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Background

Quite a few software developers offer special "long-term support" (LTS) or "extended-support release" (ESR) editions of their products. You install the product once and get security updates for up to ten years, without having to upgrade to the next major version of the software.

Here are some examples: You can install one version of Firefox ESR and then get security updates for version for about a year. Or you can install one version of Ubuntu LTS and then get security updates for that version for five years.

Unfortunately, Google doesn't offer a special long-term support edition of Android. Security fixes get backported to your device's Android version until Google stops backporting them. These patched Android versions get built into new firmware images for your device until your device manufacturer or third-party ROM builder stops building new images.

(For example, it looks like Android 6.0.1 "Marshmallow" is still getting security fixes. The latest versions of Android 6.0.1 are android-6.0.1_r56 through android-6.0.1_r63. Each of these eight Android versions was released on the same day: on Aug. 1, '16. Each of the eight was designed to support a different set of Nexus devices. Device makers can pick any of the eight and then port it to other Android devices. As of this writing, it looks like Android 5.1.1 "Lollipop" may also still be getting security fixes. The latest version is android-5.1.1_r38, which was released July 19, '16; it may also be known by the build code LMY49M.)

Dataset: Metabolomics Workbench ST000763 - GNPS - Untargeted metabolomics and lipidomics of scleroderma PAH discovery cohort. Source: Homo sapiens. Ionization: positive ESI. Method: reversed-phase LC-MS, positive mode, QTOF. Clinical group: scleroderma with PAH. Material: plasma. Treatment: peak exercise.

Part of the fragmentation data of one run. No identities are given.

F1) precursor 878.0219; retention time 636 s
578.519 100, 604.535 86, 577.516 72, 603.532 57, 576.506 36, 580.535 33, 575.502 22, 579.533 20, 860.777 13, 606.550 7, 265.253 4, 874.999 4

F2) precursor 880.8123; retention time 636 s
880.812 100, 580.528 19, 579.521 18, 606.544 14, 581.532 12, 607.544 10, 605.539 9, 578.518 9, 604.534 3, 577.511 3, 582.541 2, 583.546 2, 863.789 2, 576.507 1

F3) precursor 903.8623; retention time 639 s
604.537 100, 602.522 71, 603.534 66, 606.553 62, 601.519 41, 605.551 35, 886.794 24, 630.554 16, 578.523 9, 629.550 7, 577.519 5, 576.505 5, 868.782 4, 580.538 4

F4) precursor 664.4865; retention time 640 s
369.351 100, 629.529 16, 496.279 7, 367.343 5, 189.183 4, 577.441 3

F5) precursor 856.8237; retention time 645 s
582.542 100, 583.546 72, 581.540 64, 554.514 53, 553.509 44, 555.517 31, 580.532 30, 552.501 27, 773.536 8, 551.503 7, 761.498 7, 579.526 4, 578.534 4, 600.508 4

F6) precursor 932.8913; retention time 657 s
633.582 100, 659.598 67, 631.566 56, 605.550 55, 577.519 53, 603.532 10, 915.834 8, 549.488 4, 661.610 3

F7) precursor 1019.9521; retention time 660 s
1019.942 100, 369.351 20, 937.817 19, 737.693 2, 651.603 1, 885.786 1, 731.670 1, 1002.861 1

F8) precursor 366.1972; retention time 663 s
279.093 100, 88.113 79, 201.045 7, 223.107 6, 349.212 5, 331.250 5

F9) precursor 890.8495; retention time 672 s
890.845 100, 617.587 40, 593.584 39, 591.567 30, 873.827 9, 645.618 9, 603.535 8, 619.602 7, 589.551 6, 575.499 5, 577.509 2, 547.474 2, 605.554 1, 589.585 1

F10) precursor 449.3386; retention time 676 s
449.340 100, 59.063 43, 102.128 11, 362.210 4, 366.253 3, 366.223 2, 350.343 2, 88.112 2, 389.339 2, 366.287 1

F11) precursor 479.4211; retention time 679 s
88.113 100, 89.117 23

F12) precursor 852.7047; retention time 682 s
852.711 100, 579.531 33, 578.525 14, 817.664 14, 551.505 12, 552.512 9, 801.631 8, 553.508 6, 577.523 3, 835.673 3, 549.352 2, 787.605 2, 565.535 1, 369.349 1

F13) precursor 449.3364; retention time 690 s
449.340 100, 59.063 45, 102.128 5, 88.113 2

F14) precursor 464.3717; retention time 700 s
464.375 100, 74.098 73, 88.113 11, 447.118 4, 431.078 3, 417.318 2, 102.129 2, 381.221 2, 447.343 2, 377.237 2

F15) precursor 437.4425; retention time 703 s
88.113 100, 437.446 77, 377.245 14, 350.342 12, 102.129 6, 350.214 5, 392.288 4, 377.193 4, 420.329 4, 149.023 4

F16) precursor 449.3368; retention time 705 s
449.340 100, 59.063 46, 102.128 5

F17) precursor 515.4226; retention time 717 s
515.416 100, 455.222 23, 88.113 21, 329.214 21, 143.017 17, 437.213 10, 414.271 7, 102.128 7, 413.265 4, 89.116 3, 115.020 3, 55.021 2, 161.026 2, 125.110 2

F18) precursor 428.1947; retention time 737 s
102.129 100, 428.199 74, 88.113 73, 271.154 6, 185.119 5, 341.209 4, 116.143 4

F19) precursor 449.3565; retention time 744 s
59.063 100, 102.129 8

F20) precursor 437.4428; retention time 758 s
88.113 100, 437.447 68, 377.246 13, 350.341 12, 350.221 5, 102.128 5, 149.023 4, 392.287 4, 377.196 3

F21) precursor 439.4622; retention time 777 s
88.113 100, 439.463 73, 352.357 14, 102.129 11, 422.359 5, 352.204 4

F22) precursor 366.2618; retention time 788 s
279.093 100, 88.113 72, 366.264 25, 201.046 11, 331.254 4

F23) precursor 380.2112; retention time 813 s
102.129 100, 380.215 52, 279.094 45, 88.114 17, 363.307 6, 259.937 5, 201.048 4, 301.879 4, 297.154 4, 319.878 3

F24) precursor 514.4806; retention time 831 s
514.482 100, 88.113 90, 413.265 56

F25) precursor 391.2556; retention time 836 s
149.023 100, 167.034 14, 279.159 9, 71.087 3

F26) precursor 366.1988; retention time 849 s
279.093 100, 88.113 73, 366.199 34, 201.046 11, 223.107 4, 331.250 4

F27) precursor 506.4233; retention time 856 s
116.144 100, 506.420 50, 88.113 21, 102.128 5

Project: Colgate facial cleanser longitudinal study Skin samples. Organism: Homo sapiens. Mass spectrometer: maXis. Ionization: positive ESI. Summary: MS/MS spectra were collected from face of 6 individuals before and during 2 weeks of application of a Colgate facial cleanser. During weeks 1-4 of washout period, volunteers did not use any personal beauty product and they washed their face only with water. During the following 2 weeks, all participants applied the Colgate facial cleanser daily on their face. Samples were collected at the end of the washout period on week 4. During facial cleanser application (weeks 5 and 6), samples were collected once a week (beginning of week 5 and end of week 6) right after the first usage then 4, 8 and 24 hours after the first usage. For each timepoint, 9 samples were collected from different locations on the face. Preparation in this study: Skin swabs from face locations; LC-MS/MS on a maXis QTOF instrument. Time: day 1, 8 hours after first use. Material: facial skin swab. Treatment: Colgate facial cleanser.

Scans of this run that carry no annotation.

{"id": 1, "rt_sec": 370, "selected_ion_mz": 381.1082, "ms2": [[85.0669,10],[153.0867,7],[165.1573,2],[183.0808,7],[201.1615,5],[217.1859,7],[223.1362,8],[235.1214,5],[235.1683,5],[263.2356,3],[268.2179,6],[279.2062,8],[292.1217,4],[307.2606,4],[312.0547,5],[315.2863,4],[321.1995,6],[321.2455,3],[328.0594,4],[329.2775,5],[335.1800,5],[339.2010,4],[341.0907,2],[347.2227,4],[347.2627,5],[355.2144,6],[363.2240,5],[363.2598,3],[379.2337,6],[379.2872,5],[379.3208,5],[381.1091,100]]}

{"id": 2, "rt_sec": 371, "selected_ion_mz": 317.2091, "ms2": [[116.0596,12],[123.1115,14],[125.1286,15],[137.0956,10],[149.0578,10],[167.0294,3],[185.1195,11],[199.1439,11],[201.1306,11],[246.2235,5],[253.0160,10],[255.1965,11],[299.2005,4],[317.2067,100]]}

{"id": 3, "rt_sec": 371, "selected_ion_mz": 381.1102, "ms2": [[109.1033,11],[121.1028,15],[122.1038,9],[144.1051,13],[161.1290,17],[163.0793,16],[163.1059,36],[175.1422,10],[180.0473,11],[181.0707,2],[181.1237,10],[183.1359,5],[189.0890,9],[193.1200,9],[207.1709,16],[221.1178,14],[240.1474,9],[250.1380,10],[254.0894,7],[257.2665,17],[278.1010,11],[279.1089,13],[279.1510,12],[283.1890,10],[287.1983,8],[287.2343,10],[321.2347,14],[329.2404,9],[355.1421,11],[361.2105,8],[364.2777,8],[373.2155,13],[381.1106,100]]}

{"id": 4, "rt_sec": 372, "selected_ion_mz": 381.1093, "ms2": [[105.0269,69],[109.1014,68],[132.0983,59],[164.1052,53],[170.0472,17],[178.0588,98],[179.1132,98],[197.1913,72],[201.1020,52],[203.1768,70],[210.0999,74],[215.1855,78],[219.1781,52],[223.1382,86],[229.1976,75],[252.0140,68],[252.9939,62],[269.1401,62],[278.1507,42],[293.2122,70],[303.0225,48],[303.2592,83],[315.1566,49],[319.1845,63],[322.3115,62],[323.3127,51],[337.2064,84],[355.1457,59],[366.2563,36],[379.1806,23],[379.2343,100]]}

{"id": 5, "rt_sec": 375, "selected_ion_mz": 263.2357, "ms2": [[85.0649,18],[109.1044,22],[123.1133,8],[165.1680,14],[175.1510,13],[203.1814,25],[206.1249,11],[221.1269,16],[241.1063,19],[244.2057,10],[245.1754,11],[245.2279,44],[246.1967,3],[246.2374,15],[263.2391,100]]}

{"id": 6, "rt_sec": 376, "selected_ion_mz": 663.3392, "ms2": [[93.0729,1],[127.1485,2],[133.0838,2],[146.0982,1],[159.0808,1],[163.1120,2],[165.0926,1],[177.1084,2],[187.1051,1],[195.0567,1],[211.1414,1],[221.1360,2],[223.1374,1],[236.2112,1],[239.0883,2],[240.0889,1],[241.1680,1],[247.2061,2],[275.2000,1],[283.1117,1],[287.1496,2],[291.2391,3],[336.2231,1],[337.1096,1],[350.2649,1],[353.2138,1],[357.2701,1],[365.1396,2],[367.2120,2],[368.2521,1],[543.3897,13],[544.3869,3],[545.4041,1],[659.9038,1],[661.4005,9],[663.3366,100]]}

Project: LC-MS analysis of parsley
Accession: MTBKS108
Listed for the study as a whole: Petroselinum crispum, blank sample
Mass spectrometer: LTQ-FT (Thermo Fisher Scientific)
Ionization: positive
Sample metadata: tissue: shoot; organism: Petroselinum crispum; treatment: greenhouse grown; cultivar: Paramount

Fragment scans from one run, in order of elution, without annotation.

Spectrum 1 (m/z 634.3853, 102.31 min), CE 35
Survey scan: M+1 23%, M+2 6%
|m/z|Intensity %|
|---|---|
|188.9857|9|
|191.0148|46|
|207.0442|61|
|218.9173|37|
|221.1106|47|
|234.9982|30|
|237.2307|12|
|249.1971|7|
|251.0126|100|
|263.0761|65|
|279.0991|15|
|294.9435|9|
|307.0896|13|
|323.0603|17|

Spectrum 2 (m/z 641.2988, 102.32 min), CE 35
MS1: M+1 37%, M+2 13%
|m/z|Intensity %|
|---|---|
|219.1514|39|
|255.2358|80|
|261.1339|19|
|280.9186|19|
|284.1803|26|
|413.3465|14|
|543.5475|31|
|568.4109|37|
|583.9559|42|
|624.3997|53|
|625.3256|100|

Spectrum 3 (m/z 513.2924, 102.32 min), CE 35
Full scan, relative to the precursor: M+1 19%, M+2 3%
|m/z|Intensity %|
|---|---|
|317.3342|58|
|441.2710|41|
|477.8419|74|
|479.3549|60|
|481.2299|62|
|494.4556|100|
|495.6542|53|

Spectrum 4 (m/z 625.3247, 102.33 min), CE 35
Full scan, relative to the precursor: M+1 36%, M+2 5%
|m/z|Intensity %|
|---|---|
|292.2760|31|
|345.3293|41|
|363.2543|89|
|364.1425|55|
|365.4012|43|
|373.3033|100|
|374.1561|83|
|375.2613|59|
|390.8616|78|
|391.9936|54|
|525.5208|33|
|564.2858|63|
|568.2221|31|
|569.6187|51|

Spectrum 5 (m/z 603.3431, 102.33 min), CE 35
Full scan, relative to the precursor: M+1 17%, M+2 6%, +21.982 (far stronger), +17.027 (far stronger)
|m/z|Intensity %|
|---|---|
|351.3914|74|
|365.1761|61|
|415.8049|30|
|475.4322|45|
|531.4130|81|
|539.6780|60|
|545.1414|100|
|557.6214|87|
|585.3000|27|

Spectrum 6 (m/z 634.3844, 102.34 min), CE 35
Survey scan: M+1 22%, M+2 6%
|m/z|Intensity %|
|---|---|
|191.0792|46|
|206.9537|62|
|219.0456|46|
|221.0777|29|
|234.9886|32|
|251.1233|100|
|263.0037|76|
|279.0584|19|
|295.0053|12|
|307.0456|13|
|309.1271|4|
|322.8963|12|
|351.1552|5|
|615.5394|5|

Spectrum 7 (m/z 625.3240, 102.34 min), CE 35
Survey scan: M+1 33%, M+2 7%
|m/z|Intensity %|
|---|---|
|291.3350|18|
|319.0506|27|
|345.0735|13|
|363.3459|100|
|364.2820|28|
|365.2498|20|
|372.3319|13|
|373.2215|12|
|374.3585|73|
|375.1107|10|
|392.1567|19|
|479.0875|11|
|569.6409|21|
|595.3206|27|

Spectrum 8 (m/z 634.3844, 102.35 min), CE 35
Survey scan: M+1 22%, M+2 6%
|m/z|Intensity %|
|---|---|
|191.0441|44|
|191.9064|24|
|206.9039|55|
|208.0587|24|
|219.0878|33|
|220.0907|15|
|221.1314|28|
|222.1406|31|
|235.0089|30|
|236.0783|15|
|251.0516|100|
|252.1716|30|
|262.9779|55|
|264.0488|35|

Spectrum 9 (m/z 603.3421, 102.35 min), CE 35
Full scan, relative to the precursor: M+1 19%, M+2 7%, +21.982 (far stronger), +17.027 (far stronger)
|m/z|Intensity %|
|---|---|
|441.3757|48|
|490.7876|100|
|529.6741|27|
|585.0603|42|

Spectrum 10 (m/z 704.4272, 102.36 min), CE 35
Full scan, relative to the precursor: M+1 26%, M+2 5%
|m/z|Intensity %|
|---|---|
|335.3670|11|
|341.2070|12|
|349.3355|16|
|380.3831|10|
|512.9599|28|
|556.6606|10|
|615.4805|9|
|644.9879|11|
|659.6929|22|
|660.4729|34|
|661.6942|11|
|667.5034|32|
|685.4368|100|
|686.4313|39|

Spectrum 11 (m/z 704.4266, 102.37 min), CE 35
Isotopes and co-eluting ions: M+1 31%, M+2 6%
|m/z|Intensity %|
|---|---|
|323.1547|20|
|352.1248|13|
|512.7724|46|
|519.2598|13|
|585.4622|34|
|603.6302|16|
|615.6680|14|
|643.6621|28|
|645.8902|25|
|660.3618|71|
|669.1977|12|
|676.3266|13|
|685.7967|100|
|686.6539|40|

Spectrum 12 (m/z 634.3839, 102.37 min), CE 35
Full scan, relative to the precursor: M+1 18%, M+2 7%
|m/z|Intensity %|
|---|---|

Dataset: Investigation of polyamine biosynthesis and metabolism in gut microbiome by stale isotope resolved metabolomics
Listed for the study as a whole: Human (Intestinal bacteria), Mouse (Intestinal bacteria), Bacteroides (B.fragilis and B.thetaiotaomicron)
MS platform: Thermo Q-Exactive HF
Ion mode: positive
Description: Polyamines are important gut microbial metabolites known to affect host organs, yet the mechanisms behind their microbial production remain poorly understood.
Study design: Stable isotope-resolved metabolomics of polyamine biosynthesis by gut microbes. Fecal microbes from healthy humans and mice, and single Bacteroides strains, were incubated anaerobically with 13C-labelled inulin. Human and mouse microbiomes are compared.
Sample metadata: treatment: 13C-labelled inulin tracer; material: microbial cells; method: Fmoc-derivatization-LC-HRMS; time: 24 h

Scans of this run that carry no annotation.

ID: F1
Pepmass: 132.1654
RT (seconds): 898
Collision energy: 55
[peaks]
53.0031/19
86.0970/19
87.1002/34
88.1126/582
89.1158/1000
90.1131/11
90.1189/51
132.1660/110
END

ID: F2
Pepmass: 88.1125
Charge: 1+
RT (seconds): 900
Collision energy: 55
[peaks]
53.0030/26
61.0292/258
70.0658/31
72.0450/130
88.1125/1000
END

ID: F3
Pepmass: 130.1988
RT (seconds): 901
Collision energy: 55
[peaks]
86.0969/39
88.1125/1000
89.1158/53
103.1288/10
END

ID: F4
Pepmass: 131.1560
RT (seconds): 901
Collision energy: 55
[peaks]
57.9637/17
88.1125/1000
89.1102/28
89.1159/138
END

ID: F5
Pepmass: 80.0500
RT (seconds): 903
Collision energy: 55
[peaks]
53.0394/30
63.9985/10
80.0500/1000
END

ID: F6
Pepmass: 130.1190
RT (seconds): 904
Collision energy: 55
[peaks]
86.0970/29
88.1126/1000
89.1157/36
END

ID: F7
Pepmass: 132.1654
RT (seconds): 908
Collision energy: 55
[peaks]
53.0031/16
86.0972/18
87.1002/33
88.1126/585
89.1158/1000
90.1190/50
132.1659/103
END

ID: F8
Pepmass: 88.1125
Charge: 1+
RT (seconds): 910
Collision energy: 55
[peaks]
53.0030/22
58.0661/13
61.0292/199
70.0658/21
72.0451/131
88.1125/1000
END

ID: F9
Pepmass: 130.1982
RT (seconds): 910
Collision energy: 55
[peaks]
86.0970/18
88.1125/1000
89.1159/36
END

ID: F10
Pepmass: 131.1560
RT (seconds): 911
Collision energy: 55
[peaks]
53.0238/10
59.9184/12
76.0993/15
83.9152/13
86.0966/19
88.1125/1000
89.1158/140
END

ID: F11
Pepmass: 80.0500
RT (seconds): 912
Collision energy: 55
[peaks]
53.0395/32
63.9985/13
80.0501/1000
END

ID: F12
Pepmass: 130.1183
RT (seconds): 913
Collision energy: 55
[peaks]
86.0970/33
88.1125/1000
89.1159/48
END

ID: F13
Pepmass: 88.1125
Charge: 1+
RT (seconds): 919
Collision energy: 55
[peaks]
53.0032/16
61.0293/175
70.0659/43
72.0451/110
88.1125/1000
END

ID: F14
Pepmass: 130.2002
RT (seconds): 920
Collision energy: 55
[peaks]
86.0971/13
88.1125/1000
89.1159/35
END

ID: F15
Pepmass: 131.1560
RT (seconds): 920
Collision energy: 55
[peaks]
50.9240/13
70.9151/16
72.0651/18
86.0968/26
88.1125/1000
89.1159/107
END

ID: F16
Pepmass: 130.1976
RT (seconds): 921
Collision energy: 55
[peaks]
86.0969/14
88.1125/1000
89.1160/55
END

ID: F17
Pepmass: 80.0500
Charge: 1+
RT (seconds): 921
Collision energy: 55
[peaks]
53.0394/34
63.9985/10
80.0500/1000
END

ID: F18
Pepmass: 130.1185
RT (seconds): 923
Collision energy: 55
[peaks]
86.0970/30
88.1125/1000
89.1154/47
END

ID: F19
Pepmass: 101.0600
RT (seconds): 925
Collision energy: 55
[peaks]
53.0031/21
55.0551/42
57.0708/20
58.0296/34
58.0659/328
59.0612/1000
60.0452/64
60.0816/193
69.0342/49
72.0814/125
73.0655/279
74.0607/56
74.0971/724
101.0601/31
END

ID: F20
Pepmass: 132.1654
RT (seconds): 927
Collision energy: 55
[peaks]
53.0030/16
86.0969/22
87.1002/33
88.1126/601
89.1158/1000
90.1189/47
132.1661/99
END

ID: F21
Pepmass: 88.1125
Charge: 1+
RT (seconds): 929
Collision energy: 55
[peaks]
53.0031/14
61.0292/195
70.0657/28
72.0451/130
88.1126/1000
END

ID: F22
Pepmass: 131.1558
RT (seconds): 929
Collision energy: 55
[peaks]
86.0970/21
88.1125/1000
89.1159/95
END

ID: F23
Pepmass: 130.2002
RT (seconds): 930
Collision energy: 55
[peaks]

iOS

Apple tends to support iOS devices for three to five years after their initial release. (Source.) They ship both new features (which slow down your device, thereby encouraging you to upgrade) and security updates. But I want a device which is more open and expandable than an Apple device.

My question

If I'm buying an Android cellphone today, and I want to get security updates for it as many years as possible, how should I choose?

(Monthly security updates are nice, but today I'm not asking about monthly security updates. My question is not about which Android phones get security updates the most frequently. Instead, it's about which Android phones get security updates for the greatest number of years after purchase — even if I must wait six or twelve months between updates.)